FRĒDA WOMAN: Dev Heyrana

Introducing Dev Heyrana to the FRĒDA WOMAN series

We are huge fans of your work and love how they are centered around women. Can you share a little bit about your style and what inspires you? Has it shifted over the years (or lately)?

One of my earliest memories is of my Lolo Jose teaching me how to water mango saplings. He converted to Buddhism when my mother was young, so he viewed the world with love and kindness. I didn't realize it then but watering those mango trees were life lessons. We need to take the time to nurture, practice patience, and respect all living things. I still imagine him walking beside me often, carrying his teachings as I find my way in this world.

Nature and the Sun drive my pieces. My abstract works are fragments of moments. Like the sunset, I grew up with when I was seven years old in the Philippines, like how I saw the water in Cebu when I dove in as a young adult, and like when I saw the redwoods with my children for the first time.

I see the earth in our skin and especially when I paint people. How our mango trees grew and blossomed because the dark earth was rich with nutrients. I imagine the Sun piercing through these women I depict. I paint their love and bravery because their resilience cannot be contained. I want to celebrate all of it.

This is the beauty of art. I can paint exactly how I see it.

How can art influence us for the better right now? You have been holding online classes for kids and adults, which is so awesome. What made you decide to do this? Any interesting takeaways?

When I paint, I know the truth behind it and why I paint it. When it is something heavy, I want to humanize my subjects because a lot of times part of their story is lost. I have full respect for how others interpret my pieces. Art is something that can move all of your emotions. You can find joy, and then it can challenge your beliefs. For me, art is healing. When I can’t find the words to express how I am feeling, I paint.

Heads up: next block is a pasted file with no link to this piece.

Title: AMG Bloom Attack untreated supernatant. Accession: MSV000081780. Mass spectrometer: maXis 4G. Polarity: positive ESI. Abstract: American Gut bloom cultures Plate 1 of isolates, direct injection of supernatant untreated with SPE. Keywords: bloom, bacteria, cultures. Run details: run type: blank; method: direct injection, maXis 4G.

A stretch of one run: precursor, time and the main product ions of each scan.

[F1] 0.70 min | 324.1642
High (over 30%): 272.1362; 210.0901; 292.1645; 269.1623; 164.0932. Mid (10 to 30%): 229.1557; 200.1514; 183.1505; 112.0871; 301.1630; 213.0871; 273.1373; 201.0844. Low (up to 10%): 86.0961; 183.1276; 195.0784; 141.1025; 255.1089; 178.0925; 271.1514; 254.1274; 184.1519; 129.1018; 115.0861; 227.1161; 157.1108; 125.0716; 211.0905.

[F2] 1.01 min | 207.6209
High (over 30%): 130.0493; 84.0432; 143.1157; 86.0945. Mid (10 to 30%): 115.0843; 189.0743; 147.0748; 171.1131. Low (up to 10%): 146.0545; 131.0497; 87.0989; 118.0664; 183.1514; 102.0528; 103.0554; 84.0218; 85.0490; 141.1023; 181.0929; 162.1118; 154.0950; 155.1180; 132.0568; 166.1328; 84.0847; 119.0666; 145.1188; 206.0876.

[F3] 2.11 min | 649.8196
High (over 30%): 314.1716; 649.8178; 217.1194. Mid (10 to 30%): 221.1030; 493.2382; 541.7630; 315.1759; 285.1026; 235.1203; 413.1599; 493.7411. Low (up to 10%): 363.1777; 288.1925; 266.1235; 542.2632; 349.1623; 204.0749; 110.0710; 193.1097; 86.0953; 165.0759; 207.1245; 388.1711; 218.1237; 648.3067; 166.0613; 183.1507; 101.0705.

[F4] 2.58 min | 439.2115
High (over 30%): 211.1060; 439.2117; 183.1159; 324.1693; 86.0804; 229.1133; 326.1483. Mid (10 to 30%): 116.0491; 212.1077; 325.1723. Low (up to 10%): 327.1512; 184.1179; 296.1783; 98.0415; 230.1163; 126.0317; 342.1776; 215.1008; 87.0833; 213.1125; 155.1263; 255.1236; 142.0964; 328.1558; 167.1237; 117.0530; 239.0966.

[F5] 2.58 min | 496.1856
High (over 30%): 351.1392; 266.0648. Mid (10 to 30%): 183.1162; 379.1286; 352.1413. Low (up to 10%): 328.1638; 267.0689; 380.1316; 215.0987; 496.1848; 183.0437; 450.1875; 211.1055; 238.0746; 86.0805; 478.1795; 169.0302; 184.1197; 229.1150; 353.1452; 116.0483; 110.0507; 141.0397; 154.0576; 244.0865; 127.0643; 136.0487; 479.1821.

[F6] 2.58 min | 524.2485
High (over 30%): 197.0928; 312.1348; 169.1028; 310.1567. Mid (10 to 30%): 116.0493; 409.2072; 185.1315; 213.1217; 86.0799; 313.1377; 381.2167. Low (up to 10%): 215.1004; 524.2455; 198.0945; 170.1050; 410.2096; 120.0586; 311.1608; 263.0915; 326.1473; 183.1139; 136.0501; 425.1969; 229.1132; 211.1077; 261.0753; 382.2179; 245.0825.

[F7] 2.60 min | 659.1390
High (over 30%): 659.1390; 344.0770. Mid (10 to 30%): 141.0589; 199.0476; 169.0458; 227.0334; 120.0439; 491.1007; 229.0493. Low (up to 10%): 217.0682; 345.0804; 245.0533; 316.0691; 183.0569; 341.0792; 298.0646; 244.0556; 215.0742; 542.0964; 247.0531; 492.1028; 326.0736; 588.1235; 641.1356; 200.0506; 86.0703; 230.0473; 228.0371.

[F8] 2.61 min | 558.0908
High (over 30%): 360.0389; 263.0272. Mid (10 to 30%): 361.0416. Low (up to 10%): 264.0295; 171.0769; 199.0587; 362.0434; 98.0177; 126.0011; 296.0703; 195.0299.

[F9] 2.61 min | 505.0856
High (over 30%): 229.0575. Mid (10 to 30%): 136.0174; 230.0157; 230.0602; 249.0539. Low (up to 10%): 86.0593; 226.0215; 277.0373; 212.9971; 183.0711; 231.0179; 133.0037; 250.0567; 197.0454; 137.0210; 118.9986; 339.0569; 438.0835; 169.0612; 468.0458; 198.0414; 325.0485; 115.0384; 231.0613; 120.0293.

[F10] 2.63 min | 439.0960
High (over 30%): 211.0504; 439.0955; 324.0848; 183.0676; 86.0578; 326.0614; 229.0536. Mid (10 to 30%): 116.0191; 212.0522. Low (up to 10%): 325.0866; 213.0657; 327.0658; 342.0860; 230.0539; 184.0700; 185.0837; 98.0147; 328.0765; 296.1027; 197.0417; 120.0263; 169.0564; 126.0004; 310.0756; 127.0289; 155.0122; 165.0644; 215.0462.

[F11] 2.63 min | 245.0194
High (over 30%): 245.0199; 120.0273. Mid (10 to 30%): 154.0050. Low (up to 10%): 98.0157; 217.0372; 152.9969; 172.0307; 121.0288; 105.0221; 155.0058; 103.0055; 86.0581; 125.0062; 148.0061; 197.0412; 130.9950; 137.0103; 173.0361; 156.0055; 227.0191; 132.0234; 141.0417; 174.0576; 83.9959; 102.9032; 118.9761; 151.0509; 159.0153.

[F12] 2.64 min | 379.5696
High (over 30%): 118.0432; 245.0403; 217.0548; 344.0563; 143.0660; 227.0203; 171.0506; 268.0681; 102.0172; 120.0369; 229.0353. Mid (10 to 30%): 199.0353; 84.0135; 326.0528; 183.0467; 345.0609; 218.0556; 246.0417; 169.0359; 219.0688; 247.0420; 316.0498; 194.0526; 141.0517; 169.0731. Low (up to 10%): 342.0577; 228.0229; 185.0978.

I started Color Together with my sister, Kay, who lives in Virginia. My nephew, Gabriel, and my daughter, Quinn, FaceTime each other constantly. We gifted Gabriel an art kit, and we started doing small art classes. Like all my ideas, it came in a storm. My sister, an educator, and me, an artist. It felt so organic.

We have hosted 7 art classes with 50-70 kids joining us, and each class is about 1.5 hrs long. We would tell the kids that it was like we were hugging them from each coast of the U.S. The classes are all free and mostly centered on self-portraits. All the materials we use are ones most have at home. Crayons, colored pencils, and/or markers. We did it in the Summer, and it was really fun. Parents started emailing me about how to pay it forward, so an option was to donate $5, and we would put together these art kits for whoever needed them. To date, we have put together 30 art kits that include all the materials that you need for taking our classes.

I have been doing this with Quinn for some time. I remember she was struggling to find a crayon that matched her skin tone. We talked about the basics of Color Theory, cool and warm colors. How, all of us have brown, pink, and yellow tones. I apply this to all of my classes. We do a cross-hatching technique and layer on these colors. I talk about how the color black is the existence of all the colors in the rainbow. I love how their eyes light up as we’re going through each step. I remind each of them that we are all beautiful in our unique ways. If it was not for what is happening, I would not have thought that this was possible. Instead, we have all come together from all over the country to draw. It is incredible.

How have you been handling work life and home life during the pandemic while raising kids? Any silver linings?

I have been kinder to myself. Some days, I am amazed by how we have been able to handle having a 7-year-old and 3-year-old at home. Others will order nothing but takeout and watch every movie imaginable.

My work is full time, and sometimes I have to wait until the girls are asleep to get things done. My husband and I communicate constantly about our schedules.

Our goal has been to go outside at least once. We want to bring some magic into these girls' lives because they are still kids, and they deserve it. It does not have to be HUGE. It could be just a 30-minute hike up a trail by our house or make sure to watch the sunset out our window and talk about the colors.

So many silver linings. We are doing our part in this pandemic, but we are discovering so much more about our family. The girls got really into biking so we have been doing that a lot and looking for new trails to tackle. Sometimes we chill on the couch while Ro and I listen to Quinn and Jay play their ukuleles. I have so much to be thankful for and we’re still discovering so much about ourselves as a team. I love it.

We are hearing the words overwhelmed, anxiety, stress a lot in conversations right now. How are you staying positive and making sure you are taking care of yourself and those around you?